This dearth of land available for the purposes of public recreation and for the playing of games is mainly due to the movement of the population outwards from the congested industrial centres. The builder—and I make no complaint of him, for I am not criticising the builder—has taken possession of the land which until recently was used for recreative purposes. Under the Open Spaces Act, 1906, local authorities are enabled to acquire land for these purposes, but the definition Clause of that Act defeats the object of this provision, for it limits the land which the local authorities have a right to acquire to three categories: First, the land already laid out as gardens; secondly, land actually used for the purposes of recreation; thirdly, waste or unoccupied land. Meadows, which form the ideal playing grounds for the people, which are the most suitable places for public recreation and, above all, for the playing of games, are absolutely ruled out by the definition. It is a significant thing that in every Parliamentary Session some individual corporation, or public, body, comes to this House of Commons and asks for the very powers which this Bill proposes to give to the country as a whole.

The Bill is permissive. It gives no compulsory powers. It will enable local authorities to acquire land either by agreement or gift, or to take on lease any land suitable for the playing of games, and to recoup themselves, in part at least, by letting it out to approved athletic clubs. They will raise the money necessary by loan, and they will charge a rent for the use of the land by the cricket and football clubs that will enable them to repay, by means of a sinking fund, the actual purchase money and the interest. There are throughout the country a very considerable number of clubs, cricket clubs in particular, who are both able and willing to pay a rent, to buy all the equipment and defray the charges in connection with the game, and a cricket pitch, provided they can rent one. But these clubs, although they can pay what I have suggested, reasonable charges for the use of the ground, are not in a position to raise the capital necessary to purchase the land. It is very desirable that they should be enabled to acquire the use of land from a public authority in return for a reasonable rent, because by so doing you lessen the com- petition which these comparatively prosperous clubs make with the clubs of another sort, equally reputable and equally deserving, but which are not able to pay any rent.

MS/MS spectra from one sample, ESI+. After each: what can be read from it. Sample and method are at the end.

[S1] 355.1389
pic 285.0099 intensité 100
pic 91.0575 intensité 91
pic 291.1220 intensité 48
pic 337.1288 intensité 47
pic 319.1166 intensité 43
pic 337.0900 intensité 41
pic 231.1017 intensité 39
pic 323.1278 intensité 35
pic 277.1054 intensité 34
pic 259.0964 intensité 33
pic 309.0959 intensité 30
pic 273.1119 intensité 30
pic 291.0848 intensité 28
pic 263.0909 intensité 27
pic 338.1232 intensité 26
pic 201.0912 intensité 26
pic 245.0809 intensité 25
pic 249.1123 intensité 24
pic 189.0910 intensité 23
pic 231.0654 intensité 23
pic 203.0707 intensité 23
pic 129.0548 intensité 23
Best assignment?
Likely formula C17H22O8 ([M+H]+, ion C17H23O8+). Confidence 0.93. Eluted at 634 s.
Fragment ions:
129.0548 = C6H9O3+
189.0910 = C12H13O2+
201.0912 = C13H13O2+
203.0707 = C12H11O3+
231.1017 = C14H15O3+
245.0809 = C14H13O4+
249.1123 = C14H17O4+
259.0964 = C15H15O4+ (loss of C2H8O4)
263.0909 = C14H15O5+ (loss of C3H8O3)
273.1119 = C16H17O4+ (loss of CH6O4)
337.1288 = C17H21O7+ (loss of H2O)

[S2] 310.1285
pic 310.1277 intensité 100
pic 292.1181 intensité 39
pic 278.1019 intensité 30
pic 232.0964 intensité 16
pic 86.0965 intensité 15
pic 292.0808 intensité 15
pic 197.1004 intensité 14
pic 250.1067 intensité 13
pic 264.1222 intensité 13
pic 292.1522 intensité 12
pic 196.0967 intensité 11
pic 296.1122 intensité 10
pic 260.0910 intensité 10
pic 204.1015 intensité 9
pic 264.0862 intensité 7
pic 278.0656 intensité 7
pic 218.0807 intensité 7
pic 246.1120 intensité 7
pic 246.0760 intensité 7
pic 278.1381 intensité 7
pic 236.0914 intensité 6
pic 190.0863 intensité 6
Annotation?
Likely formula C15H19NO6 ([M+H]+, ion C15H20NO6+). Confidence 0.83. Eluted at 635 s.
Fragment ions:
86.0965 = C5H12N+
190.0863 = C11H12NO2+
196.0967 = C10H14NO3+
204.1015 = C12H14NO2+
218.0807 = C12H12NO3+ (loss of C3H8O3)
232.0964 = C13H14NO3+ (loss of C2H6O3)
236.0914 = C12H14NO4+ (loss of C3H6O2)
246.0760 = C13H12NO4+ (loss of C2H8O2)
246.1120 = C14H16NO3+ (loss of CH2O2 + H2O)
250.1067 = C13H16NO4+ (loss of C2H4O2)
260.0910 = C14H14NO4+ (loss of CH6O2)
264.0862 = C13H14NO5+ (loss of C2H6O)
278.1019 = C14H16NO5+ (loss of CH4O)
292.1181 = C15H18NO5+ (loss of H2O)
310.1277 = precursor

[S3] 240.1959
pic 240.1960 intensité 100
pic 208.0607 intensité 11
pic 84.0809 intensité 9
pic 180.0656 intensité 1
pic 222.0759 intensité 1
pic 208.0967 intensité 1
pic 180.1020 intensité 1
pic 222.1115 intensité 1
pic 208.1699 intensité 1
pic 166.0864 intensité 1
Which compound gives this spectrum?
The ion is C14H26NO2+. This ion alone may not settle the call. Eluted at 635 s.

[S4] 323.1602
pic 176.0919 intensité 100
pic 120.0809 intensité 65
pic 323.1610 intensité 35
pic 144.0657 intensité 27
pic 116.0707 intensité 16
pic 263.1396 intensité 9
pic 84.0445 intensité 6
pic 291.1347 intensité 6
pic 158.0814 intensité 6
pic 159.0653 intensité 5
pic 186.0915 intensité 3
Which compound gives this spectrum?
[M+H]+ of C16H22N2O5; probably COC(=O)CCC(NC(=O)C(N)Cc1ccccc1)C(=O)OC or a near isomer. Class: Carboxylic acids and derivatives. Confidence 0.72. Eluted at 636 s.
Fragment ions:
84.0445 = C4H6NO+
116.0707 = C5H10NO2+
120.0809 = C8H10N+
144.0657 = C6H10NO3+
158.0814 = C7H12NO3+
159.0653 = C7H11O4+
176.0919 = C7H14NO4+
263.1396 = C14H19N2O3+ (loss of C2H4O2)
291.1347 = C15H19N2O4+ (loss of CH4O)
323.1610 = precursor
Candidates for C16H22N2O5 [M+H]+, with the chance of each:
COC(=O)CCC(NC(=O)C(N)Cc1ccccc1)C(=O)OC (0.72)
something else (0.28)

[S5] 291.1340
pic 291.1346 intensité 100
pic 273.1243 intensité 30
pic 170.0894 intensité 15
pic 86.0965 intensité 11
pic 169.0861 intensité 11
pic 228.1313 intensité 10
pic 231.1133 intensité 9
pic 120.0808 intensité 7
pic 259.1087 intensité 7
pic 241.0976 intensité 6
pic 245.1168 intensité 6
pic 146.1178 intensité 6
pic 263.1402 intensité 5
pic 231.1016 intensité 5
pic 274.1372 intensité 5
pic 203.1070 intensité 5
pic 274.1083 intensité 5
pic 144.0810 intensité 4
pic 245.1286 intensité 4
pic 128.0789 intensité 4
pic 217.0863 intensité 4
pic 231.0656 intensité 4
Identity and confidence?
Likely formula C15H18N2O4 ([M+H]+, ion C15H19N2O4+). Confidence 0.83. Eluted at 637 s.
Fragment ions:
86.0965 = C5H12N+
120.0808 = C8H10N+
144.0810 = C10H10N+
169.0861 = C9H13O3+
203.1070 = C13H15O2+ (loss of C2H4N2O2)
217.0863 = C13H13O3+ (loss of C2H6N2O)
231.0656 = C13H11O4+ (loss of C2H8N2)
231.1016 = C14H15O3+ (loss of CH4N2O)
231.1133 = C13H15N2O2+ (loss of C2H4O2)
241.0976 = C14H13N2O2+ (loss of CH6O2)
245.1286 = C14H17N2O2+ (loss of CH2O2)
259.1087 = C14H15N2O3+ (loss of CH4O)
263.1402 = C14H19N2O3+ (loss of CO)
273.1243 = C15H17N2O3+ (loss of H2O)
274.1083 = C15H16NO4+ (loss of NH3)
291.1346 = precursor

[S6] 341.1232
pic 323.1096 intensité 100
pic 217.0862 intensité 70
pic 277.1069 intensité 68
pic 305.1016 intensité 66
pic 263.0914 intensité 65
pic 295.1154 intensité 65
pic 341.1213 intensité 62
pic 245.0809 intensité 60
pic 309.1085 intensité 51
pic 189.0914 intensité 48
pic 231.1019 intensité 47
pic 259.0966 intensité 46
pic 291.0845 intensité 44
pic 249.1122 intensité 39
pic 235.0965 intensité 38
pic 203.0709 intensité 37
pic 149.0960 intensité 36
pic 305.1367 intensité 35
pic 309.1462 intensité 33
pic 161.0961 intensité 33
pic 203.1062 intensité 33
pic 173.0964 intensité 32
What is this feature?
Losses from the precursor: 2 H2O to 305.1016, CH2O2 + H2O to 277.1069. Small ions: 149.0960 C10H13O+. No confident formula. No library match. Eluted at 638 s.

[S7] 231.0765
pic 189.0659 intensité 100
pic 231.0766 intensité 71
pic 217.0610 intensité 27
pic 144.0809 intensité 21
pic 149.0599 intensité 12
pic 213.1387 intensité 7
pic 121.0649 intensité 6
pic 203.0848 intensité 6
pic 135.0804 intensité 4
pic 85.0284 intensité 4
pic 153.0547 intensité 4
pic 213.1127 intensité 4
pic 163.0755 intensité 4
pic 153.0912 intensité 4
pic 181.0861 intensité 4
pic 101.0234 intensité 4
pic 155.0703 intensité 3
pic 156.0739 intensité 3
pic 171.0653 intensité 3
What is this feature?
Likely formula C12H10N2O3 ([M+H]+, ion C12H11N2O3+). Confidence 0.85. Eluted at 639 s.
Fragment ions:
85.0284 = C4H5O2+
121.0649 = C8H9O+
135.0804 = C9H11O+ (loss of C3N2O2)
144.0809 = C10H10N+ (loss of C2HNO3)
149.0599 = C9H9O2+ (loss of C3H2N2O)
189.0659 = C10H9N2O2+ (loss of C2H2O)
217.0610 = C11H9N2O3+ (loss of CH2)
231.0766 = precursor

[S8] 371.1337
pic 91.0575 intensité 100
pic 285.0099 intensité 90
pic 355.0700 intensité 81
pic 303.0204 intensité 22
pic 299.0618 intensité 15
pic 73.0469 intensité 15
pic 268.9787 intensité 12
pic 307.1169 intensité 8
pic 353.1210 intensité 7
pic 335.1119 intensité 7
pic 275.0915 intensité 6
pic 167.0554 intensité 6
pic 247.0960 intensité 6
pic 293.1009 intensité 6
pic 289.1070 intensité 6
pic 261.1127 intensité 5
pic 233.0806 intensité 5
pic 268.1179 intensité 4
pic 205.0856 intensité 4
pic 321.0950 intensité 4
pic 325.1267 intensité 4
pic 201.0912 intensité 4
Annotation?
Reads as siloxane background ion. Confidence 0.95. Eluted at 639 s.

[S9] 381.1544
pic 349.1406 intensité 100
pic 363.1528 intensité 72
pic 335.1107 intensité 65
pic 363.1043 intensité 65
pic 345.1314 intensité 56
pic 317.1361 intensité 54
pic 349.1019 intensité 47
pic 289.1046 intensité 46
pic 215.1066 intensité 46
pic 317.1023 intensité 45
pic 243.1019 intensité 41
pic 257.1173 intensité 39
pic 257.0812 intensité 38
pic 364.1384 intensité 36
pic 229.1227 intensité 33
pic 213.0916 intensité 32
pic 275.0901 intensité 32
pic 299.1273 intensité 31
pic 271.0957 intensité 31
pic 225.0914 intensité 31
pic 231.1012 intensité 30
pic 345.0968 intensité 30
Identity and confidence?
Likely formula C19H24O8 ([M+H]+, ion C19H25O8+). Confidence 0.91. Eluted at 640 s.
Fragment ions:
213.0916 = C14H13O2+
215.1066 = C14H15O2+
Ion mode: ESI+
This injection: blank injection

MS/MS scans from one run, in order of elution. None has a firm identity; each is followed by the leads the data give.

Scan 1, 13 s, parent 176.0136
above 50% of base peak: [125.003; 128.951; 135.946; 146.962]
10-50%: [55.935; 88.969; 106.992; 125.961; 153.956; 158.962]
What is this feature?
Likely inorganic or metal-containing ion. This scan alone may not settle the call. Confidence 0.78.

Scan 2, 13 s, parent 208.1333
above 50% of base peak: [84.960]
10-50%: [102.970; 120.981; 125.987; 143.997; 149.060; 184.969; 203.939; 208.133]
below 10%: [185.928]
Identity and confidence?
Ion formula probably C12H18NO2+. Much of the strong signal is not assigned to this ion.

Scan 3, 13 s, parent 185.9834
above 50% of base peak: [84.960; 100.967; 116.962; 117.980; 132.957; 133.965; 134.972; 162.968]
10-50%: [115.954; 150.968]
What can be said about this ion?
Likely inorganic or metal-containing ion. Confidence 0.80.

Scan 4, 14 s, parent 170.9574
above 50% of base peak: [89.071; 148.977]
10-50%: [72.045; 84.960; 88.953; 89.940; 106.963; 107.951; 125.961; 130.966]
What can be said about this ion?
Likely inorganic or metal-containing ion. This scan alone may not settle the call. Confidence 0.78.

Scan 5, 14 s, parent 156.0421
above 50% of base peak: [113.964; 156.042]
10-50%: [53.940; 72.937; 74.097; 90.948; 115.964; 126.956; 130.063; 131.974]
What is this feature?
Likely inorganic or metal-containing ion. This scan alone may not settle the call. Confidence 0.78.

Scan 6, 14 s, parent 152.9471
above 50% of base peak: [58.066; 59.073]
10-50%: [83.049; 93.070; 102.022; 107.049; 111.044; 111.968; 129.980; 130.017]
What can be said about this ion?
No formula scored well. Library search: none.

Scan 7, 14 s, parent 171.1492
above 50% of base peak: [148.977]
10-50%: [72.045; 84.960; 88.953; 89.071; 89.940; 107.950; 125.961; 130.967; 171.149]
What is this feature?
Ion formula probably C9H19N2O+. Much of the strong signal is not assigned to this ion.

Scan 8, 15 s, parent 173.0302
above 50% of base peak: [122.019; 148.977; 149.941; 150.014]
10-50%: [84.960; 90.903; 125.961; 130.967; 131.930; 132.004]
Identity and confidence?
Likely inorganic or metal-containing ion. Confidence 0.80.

This Bill will secure large areas for public recreation, and will secure them, it is hoped, before they are snapped up by the builder; before they are acquired and conditions become prohibitive. It is provided in the Bill that the land so acquired must be retained free of buildings, that is of all buildings which are not necessary for the purpose of the game. Therefore, there will be no temptation for a local authority, having acquired land, to use it for speculative purposes or to endeavour to make money out of it. The health and contentment of the people are valuable national assets, and nothing, it seems to me, can be more praiseworthy than the reasonable encouragement of outdoor sport and games. I therefore ask the House to give me leave to introduce this Bill to-day as a useful contribution to that object.

Question put, and agreed to.

Bill ordered to be brought in by Sir Henry Cowan, Sir John Marriott, Sir Rowland Blades, Major Birchall, Mr. Briant, Lieut.-Colonel Sir Frederick Hall, Mr. Harris, Mr. Hurd, Mr. Pethick Lawrence, Dr. Salter, and Mr. Campbell.

  1. OPEN SPACES BILL, 41 words